The political reality is that there isn’t even the 2/3 majority in the Senate that would vote to ratify such a treaty much less the Kyoto protocols. For the blue ribbon commission Mr. Hirschhorn advocates, it would have to be bi-partisan and have bi-partisan support in the Congress to do. I just don’t see that happening at this stage. Obama has no choice but to focus on the economy and national defense issues to begin with and perhaps health care and social security reform. He needs all the political capital he can get and like it or not, he still needs Republicans to proceed. Not to mention that Obama’s reelection campaign begins January 21st.

    If Obama were to announce a blue ribbon committee to justify criminal charges against Bush, Cheney, Rumsfeld, Yoo, et al., what chance would he have of Republicans not filibustering every single one of his cabinet and diplomatic nominations? Further, he would have to expose Robert Gates, whom he’s already tapped to stay on as Defense Secretary to criminal charges by the very commission he empanelled! He would spend his entire political capital on prosecuting the previous administration and most definitely immediately polarize Congress and sewing the seeds of an immense Republican Congressional effort in 2010. This would actually be the neoCON dream come true scenario.

  2. International War Crimes constitute jus cogens of international law. Universal Jurisdiction may be invoked, without running afoul of “ex post facto” restrictions. There is no statue of limitations on International War Crimes.

    The only requirement is that the nation whose citizens are accused of having committed international war crimes demonstrates that it either will not prosecute, or that any prosecution it does put forth is a sham prosecution, designed to insulate the war criminals from justice.

    The Military Commissions Act of 2006, combined with Bush’s “unsigning” the ICC, demonstrate quite clearly that the US will not prosecute its citizens suspected of committing international war crimes. Obama’s hands are quite tied in that matter.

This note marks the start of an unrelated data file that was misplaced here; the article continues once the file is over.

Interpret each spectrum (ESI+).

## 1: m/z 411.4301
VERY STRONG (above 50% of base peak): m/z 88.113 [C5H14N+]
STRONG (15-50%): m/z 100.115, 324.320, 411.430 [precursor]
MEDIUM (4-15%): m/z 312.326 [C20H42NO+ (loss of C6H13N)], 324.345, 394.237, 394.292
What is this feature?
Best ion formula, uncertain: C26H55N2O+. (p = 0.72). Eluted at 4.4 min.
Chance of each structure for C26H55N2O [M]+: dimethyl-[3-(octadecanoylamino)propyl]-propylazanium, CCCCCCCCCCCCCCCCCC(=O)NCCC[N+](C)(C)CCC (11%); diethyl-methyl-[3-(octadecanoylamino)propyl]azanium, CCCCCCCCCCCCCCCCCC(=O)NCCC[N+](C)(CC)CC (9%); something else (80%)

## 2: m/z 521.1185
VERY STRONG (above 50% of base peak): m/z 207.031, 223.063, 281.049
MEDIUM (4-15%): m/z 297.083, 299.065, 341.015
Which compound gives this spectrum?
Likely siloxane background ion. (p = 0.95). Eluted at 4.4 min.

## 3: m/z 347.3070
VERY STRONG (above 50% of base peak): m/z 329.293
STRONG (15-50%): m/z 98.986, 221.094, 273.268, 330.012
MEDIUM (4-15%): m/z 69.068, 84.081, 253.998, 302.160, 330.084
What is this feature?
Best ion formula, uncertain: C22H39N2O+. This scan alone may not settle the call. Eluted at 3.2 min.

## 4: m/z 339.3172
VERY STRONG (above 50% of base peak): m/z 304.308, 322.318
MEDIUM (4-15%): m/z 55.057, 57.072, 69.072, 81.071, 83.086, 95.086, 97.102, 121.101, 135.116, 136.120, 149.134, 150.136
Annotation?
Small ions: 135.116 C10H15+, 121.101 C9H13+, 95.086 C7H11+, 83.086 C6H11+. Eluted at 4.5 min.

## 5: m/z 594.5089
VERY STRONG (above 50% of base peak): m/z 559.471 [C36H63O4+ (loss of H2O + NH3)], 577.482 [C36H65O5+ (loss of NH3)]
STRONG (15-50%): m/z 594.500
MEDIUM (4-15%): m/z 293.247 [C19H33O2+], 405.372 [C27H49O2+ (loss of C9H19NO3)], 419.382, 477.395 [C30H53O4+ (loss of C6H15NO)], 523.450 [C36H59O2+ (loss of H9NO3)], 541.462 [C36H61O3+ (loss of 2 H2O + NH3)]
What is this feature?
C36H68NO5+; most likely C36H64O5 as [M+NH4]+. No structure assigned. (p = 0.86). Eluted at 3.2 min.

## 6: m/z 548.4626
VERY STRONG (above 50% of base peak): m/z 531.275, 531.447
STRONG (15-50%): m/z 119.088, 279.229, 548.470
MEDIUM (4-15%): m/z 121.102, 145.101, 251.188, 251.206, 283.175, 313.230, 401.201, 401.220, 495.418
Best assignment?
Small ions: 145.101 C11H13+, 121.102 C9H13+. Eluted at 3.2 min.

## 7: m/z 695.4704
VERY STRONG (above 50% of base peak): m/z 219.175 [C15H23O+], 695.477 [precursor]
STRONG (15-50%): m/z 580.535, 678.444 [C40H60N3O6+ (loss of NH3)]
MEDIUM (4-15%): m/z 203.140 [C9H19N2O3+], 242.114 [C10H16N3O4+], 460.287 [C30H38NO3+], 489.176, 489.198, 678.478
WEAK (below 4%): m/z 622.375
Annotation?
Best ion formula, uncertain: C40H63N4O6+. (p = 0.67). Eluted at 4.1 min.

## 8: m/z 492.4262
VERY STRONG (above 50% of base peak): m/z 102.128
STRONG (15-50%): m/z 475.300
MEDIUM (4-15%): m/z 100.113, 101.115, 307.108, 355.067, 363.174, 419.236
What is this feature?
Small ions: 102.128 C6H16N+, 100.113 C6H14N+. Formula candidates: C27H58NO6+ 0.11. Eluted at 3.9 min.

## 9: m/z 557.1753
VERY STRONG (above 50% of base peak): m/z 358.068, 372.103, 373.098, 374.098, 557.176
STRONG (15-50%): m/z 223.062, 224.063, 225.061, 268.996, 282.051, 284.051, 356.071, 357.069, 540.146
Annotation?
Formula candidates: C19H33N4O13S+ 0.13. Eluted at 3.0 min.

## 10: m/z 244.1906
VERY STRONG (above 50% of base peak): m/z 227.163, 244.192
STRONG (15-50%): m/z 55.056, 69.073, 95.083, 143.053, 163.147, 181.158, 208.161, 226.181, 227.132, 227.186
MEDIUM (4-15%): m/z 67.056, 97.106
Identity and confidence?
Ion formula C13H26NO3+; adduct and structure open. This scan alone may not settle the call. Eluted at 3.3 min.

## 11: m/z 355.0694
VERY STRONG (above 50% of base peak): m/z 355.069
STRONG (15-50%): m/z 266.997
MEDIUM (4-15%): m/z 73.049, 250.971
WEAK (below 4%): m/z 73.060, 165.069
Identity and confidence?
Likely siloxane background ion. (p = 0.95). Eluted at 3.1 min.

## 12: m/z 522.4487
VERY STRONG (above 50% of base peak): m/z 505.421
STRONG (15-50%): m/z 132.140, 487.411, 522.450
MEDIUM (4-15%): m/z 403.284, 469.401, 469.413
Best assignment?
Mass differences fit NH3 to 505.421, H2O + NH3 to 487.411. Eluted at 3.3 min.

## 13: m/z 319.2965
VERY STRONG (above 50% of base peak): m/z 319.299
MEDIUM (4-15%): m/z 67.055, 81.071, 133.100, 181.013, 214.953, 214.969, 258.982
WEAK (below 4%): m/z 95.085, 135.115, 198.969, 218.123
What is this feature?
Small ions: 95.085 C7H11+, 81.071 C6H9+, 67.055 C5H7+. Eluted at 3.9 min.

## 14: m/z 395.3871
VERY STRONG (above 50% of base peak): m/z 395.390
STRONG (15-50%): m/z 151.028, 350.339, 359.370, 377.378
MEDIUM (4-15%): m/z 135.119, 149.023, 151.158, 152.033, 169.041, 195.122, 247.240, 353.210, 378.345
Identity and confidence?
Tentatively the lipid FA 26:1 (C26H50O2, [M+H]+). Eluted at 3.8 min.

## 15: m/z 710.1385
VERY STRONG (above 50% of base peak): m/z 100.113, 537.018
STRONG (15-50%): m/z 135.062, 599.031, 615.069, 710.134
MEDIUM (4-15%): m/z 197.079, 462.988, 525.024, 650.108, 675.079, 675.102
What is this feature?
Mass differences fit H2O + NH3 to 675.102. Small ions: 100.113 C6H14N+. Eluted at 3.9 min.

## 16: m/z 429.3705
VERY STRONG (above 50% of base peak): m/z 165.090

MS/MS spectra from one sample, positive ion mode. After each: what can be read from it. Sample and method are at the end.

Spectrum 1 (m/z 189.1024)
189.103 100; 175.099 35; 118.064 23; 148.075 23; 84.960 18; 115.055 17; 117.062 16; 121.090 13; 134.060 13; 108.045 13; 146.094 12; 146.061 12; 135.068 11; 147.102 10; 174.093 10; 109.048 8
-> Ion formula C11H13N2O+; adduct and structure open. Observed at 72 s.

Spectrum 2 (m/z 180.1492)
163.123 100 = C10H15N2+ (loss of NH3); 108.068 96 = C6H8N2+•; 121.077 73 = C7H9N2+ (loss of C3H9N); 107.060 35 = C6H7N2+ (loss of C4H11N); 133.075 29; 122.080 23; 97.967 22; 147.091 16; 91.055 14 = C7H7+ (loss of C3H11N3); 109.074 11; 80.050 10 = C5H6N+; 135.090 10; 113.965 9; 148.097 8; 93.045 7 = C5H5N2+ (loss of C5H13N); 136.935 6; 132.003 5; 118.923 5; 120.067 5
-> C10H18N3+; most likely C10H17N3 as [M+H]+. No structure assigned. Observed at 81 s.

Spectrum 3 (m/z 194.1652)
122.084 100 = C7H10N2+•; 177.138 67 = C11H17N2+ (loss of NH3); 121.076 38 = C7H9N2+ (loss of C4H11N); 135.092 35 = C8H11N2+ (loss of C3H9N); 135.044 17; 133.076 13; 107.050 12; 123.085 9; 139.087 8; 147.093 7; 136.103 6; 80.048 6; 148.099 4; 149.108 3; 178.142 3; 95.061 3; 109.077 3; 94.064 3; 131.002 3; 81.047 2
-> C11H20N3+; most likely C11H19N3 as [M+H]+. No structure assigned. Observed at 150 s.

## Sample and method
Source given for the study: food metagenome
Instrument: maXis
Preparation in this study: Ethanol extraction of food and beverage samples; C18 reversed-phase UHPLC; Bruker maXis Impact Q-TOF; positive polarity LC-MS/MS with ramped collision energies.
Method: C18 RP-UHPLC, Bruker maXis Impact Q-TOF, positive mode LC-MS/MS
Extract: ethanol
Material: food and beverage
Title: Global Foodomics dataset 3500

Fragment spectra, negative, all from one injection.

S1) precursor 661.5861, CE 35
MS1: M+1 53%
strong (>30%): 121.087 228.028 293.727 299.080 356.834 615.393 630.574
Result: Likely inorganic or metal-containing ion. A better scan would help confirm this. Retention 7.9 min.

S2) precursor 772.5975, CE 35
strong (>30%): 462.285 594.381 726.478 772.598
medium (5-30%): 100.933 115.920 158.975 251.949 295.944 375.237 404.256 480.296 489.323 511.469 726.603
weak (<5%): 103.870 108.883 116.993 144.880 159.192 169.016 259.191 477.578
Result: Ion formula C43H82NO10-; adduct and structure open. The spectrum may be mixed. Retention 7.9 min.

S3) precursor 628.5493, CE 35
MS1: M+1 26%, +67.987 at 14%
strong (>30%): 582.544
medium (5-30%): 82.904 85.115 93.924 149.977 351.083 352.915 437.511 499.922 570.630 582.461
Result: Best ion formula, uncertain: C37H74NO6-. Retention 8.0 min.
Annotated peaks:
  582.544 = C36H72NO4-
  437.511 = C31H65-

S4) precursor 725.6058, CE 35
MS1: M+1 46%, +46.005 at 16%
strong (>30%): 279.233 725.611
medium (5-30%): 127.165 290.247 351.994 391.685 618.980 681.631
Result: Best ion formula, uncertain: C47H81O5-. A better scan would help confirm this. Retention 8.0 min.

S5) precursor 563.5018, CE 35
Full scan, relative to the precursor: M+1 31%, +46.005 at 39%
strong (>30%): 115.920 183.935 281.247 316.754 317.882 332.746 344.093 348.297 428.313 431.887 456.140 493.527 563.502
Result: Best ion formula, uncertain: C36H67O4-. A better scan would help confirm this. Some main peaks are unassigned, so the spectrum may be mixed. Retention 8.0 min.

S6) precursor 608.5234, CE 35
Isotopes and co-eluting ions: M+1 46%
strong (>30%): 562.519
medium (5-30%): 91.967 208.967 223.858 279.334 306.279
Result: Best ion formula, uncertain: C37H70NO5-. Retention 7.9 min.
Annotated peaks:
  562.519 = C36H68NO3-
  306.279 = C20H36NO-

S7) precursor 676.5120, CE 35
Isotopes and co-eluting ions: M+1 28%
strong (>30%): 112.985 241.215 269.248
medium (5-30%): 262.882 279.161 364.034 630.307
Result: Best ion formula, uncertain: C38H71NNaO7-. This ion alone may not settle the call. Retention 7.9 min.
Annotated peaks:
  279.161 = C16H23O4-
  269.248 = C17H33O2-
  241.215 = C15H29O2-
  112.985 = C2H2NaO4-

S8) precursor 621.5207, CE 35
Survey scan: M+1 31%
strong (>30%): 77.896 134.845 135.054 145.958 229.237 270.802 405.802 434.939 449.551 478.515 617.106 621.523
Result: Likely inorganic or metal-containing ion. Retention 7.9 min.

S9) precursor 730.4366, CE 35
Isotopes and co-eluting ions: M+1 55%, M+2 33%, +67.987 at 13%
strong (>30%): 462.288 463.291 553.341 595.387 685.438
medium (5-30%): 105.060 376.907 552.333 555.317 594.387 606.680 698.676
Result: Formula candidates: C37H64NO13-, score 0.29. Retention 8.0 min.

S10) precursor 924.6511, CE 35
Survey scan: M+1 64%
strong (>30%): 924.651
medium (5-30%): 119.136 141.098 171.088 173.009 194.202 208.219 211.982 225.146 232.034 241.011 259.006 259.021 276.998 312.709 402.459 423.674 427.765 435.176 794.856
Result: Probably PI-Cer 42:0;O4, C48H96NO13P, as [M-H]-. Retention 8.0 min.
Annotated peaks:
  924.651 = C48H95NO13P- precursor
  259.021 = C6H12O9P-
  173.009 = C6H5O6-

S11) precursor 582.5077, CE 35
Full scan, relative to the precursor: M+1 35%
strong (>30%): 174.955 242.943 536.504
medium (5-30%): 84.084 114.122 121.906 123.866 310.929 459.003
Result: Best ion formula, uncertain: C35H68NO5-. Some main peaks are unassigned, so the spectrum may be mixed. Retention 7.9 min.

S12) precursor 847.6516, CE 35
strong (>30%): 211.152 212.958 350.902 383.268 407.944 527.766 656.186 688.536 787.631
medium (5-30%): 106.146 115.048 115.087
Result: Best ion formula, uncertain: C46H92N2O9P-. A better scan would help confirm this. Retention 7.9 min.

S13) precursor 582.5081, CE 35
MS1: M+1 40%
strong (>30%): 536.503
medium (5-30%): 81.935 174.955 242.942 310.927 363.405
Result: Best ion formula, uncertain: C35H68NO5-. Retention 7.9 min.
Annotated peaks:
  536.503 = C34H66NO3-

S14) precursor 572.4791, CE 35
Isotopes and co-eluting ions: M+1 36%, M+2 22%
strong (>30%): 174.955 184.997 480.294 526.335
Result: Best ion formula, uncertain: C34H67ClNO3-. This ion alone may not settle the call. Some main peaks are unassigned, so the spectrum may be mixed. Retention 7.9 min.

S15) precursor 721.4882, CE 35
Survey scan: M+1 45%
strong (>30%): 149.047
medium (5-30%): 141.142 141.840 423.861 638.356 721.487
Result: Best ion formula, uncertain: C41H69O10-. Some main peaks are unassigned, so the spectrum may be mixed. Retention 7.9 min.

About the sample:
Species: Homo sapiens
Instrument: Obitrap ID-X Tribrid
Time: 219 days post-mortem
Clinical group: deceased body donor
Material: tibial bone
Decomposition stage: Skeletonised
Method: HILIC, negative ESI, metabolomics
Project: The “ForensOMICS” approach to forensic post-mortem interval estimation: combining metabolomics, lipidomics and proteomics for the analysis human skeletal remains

But ratification of the ICC now won’t change anything. The international community may still prosecute those individuals suspected of committing international war crimes. Unlike Saddam, however, the international community does not allow the death penalty. So we are unlikely to be treated with the spectacle of Bush or Cheney being hung while thugs in hoods chant and celebrate.

  3. @ Briseadh na Faire –

    The Supreme Court in 1957 declared that the United States could not abrogate the rights guaranteed to citizens in the Bill of Rights through international agreements. see Reid v. Covert, 351 U.S. 487 (1956), reversed on rehearing, 354 U.S. 1 (1957) and Kinsella v. Krueger, 351 U.S. 470 (1956), reversed on rehearing, 354 U.S. 1 (1957).

    Justice Hugo L. Black’s opinion for the Court declared:

    “There is nothing in [the Constitution] which intimates that treaties and laws enacted pursuant to [it] do not have to comply with the provisions of the Constitution. Nor is there anything in the debates which accompanied the drafting and ratification of the Constitution which even suggests such a result. These debates as well as the history that surrounds the adoption of the treaty provision in Article VI make it clear that the reason treaties were not limited to those made in “pursuance” of the Constitution was so that agreements made by the United States under the Articles of Confederation, including the important peace treaties which concluded the Revolutionary War, would remain in effect. It would be manifestly contrary to the objectives of those who created the Constitution, as well as those who were responsible for the Bill of Rights—let alone alien to our entire constitutional history and tradition—to construe Article VI as permitting the United States to exercise power under an international agreement without observing constitutional prohibitions. In effect, such construction would permit amendment of that document in a manner not sanctioned by Article V. The prohibitions of the Constitution were designed to apply to all branches of the National Government and they cannot be nullified by the Executive or by the Executive and the Senate combined.”